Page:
"I'm paid to do a job, paid to work with these guys. When you look at the big picture I'm confident in myself, but I believe in the guys in the dressing room. It was only two years ago that this team was in the Stanley Cup Final. There have been guys that have come in and out of the lineup, but that nucleus is still there."
-- Cory Clouston
For the second straight February, the struggling Ottawa Senators
have a new coach.
Last year, John Paddock lost his job on Feb. 27 because he couldn't get the team back on track after a hot start. Sunday night, Craig Hartsburg
lost his job because 48 games into his three-year contract Ottawa had accumulated only 41 points, third worst in the NHL.
Cory Clouston, 39, got the call-up from the Binghamton Senators of the American Hockey League to take over for Hartsburg for the rest of the season. He ran his first practice after being introduced at a press conference Monday morning and will coach his first NHL game Tuesday night at Scotiabank Place against Los Angeles.
The B-Sens were 25-16-6 under Clouston this season after going 34-32-14 and missing the Calder Cup Playoffs last season.
Ottawa is on the verge of missing the Stanley Cup Playoffs this season. The Senators are 14 points out in 13th place in the Eastern Conference.
General Manager Bryan Murray, who took over for Paddock last season after coaching the Senators to the Stanley Cup Final in 2007, said Clouston will remain on until the end of the season, which is when the organization will re-evaluate everything. Murray stressed they are not giving up on this season. He plans to evaluate the team under Clouston for the next month leading up to the March 4 trading deadline, when he may try to make a move or two to beef up the current roster if the team still has a flicker of hope left of making the playoffs.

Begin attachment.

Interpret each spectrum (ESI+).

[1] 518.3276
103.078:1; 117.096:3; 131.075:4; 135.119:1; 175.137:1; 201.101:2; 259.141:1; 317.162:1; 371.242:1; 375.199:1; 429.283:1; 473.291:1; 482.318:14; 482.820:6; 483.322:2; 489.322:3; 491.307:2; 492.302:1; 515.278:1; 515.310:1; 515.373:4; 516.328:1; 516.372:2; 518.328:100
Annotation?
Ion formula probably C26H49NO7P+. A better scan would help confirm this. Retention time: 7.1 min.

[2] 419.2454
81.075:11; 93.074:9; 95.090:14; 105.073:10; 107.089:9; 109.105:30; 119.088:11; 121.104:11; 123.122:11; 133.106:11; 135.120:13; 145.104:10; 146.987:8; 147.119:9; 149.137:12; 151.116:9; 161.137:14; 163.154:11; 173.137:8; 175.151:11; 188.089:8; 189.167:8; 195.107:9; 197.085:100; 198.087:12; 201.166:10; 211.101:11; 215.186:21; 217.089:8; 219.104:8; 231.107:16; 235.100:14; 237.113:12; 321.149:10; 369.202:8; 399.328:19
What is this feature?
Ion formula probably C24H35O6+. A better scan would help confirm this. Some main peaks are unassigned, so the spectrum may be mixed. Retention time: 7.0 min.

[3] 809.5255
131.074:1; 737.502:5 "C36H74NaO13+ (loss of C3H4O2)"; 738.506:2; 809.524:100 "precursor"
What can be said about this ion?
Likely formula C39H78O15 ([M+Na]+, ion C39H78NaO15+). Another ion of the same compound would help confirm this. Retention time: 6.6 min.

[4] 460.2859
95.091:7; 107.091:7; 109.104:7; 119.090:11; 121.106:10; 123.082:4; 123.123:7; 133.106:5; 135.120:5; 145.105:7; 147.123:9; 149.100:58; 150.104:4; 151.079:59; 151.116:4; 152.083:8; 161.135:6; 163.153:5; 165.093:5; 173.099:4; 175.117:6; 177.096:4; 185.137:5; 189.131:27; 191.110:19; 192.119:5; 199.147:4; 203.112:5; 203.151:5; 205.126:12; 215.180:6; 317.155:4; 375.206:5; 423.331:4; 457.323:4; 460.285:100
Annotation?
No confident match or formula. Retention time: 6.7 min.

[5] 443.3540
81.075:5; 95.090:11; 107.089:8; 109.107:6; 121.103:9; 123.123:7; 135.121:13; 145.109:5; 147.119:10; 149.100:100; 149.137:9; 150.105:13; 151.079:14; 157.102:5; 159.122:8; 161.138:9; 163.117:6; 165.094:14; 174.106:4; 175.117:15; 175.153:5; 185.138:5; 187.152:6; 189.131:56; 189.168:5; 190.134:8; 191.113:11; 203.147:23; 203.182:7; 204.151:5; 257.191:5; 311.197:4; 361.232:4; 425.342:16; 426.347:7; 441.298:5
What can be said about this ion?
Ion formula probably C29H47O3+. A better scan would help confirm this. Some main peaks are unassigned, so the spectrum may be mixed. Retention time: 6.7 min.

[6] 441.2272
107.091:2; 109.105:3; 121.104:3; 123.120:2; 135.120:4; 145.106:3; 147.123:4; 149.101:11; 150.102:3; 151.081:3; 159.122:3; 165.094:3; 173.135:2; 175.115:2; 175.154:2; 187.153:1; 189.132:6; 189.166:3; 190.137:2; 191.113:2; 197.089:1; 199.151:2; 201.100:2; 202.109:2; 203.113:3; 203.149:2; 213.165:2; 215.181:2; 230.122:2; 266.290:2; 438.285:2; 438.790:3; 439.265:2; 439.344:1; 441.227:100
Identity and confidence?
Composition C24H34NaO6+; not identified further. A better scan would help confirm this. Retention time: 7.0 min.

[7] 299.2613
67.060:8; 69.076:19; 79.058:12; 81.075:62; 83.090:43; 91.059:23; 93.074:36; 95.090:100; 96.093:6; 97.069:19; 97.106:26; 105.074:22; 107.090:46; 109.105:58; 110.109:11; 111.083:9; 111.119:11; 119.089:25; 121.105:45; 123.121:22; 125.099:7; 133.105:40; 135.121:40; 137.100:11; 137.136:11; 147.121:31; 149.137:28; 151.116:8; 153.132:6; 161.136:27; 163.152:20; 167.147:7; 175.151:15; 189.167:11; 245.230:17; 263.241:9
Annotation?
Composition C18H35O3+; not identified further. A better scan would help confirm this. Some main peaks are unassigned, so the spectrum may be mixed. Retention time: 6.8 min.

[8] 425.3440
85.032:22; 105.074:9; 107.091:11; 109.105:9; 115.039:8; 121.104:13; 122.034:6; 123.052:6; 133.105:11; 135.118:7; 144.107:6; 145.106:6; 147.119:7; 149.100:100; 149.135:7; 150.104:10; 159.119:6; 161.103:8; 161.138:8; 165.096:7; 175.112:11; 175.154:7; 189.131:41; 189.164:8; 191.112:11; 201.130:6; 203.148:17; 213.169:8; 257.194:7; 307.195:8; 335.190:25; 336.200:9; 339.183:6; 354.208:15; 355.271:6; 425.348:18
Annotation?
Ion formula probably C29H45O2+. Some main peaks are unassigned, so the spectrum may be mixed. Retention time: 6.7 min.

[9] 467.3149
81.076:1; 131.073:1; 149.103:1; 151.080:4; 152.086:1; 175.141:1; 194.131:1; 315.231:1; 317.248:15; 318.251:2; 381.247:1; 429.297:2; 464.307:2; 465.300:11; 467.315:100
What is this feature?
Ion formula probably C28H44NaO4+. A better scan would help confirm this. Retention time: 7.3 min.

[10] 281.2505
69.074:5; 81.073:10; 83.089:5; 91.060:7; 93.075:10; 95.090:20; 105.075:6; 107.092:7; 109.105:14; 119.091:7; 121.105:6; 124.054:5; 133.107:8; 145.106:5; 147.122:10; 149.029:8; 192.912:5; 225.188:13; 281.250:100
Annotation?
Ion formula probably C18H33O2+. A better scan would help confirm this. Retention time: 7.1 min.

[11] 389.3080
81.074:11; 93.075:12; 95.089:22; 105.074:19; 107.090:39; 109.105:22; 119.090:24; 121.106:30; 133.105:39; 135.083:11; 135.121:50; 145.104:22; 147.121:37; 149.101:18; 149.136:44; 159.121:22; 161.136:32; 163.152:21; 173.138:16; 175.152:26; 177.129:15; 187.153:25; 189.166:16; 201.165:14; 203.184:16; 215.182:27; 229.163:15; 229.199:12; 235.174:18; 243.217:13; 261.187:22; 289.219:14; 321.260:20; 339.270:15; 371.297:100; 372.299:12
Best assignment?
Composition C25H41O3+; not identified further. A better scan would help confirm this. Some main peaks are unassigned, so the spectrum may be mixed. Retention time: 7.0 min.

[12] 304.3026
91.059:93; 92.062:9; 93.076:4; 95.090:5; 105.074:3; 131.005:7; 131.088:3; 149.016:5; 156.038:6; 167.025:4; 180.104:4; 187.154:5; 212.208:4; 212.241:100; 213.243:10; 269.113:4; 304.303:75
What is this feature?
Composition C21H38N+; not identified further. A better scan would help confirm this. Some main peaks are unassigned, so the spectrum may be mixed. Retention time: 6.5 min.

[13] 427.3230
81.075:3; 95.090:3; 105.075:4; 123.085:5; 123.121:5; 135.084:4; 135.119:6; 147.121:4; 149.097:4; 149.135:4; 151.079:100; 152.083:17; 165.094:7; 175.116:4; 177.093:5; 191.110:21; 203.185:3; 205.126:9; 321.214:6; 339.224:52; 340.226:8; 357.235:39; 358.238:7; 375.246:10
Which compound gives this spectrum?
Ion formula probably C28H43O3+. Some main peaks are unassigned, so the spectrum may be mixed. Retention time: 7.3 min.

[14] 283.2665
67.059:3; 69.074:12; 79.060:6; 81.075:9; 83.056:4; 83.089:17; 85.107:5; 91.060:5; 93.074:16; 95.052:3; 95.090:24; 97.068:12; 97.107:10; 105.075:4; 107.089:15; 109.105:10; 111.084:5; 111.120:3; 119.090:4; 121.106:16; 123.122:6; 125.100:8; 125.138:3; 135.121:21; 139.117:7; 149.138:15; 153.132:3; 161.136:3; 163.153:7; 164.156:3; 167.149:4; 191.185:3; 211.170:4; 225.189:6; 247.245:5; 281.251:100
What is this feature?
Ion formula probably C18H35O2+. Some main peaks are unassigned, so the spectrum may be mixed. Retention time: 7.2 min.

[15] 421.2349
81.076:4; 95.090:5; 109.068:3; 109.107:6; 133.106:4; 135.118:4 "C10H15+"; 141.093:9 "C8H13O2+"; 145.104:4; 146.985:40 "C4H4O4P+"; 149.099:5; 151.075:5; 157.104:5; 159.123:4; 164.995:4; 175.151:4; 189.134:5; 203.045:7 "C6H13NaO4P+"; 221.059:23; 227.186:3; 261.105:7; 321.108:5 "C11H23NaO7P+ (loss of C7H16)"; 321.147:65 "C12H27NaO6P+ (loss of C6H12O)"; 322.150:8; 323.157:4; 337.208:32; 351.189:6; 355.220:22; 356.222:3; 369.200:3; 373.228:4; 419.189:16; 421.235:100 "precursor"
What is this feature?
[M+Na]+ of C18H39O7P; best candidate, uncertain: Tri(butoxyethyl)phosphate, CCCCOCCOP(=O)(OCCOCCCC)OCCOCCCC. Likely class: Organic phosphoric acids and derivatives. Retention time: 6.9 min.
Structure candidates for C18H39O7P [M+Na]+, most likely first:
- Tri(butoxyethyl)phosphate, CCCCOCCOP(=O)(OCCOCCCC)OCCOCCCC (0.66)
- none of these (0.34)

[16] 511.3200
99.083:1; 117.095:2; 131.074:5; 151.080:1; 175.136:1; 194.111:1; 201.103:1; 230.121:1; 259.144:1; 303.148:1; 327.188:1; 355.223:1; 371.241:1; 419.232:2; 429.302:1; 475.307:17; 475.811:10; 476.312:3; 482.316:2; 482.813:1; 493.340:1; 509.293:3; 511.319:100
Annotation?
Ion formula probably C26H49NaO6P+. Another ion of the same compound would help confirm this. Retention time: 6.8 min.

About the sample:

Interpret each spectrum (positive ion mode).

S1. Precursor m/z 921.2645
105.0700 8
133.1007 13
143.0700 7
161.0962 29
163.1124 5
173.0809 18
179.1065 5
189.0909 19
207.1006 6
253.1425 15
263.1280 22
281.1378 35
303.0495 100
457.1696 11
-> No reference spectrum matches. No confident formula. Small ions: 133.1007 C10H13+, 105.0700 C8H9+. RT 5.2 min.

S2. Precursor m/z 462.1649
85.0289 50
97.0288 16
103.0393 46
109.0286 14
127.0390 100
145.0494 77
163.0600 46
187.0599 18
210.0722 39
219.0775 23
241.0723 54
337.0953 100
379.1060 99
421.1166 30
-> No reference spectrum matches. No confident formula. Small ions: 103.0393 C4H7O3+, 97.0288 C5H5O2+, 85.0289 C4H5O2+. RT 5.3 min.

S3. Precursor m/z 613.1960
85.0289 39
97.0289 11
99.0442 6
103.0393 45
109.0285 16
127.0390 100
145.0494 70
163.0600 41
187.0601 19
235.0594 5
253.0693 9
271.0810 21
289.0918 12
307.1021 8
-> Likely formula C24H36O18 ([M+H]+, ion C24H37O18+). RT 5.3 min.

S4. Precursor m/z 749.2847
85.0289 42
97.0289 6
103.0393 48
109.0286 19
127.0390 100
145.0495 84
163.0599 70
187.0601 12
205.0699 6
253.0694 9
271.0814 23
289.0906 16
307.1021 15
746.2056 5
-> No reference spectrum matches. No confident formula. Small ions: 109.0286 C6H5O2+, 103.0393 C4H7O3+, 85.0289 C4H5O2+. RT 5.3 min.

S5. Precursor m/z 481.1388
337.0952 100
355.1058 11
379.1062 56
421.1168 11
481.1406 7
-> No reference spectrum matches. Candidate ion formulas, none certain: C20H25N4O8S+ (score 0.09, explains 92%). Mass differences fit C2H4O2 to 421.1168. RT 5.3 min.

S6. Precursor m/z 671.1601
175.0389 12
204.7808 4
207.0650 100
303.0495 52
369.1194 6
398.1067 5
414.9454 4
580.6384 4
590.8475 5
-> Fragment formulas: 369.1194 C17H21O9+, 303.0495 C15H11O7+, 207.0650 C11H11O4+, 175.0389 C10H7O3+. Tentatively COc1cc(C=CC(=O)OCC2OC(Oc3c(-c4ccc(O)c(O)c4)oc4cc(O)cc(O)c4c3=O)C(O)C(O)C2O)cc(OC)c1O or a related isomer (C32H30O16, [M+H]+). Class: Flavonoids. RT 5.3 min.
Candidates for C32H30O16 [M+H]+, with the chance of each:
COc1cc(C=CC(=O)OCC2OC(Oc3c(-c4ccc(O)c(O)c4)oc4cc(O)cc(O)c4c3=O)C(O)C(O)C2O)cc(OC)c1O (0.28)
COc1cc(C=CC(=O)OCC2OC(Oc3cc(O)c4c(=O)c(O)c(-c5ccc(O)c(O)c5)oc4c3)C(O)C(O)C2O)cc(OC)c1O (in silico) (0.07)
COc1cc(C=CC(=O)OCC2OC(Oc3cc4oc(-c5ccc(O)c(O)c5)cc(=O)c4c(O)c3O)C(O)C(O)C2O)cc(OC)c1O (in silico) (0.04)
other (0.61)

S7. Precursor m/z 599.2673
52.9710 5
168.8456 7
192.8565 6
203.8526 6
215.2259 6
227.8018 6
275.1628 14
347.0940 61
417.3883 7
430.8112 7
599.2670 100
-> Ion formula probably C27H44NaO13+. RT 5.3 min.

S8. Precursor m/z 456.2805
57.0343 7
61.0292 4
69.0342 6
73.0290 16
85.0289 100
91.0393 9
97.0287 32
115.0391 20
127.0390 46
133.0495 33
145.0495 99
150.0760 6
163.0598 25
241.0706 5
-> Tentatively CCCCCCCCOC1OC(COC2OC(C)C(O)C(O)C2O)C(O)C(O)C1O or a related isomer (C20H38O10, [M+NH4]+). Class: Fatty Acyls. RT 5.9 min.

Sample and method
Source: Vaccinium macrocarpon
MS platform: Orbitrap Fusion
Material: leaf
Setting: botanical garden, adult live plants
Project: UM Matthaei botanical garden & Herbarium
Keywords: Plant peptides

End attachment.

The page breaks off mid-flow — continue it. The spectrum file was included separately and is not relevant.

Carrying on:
"You can't give up on a playoff spot," Murray said toward the end of Monday's press conference. "It's a tough chore right now. We know that. But if we play hard and well and get a good run here for a month or so, who knows? Our fans and organization deserve every possible effort we can to make it."
Clouston, a relative unknown in the professional coaching fraternity, is only in his second year as a pro head coach after spending five successful seasons in charge of the Kootenay Ice of the Western Hockey League. There, he won 209 games and lost only 110 in regulation. Kootenay made the WHL playoffs every season under Clouston, who was twice named WHL Coach of the Year (2005 and 2007). He was also the Canadian Hockey League Coach of the Year in 2005 when Kootenay was 47-15-7-3.
Clouston also served as the Ice's assistant coach from 1999-2002. He has earned the reputation as a tough coach who can crack the whip. He also does not have any friends or foes in the Senators' dressing room right now, which is another reason why he was Murray's choice for the balance of this season.
"I have been an unknown for the most part every level I've coached at. I don't worry about that and I don't care about that," Clouston said. "I'm paid to do a job, paid to work with these guys. When you look at the big picture I'm confident in myself, but I believe in the guys in the dressing room. It was only two years ago that this team was in the Stanley Cup Final. There have been guys that have come in and out of the lineup, but that nucleus is still there."
Clouston plans to both give Ottawa the structure he believes it has been lacking, but is convinced he can get the guys to play harder than they have been. He compared the Senators precarious situation to the Albany River Rats and Norfolk Admirals in the AHL.
Albany and Norfolk rank sixth and seventh, respectively, in the AHL's East Division, but Clouston said neither has given up on the season. He doesn't plan on letting his new team give up either.
"They know they have a long haul but they compete every night," Clouston said. "You know when you play those two teams it's going to be a tough battle. To me that's a perfect example. Those teams down there haven't given up at all. Not even close."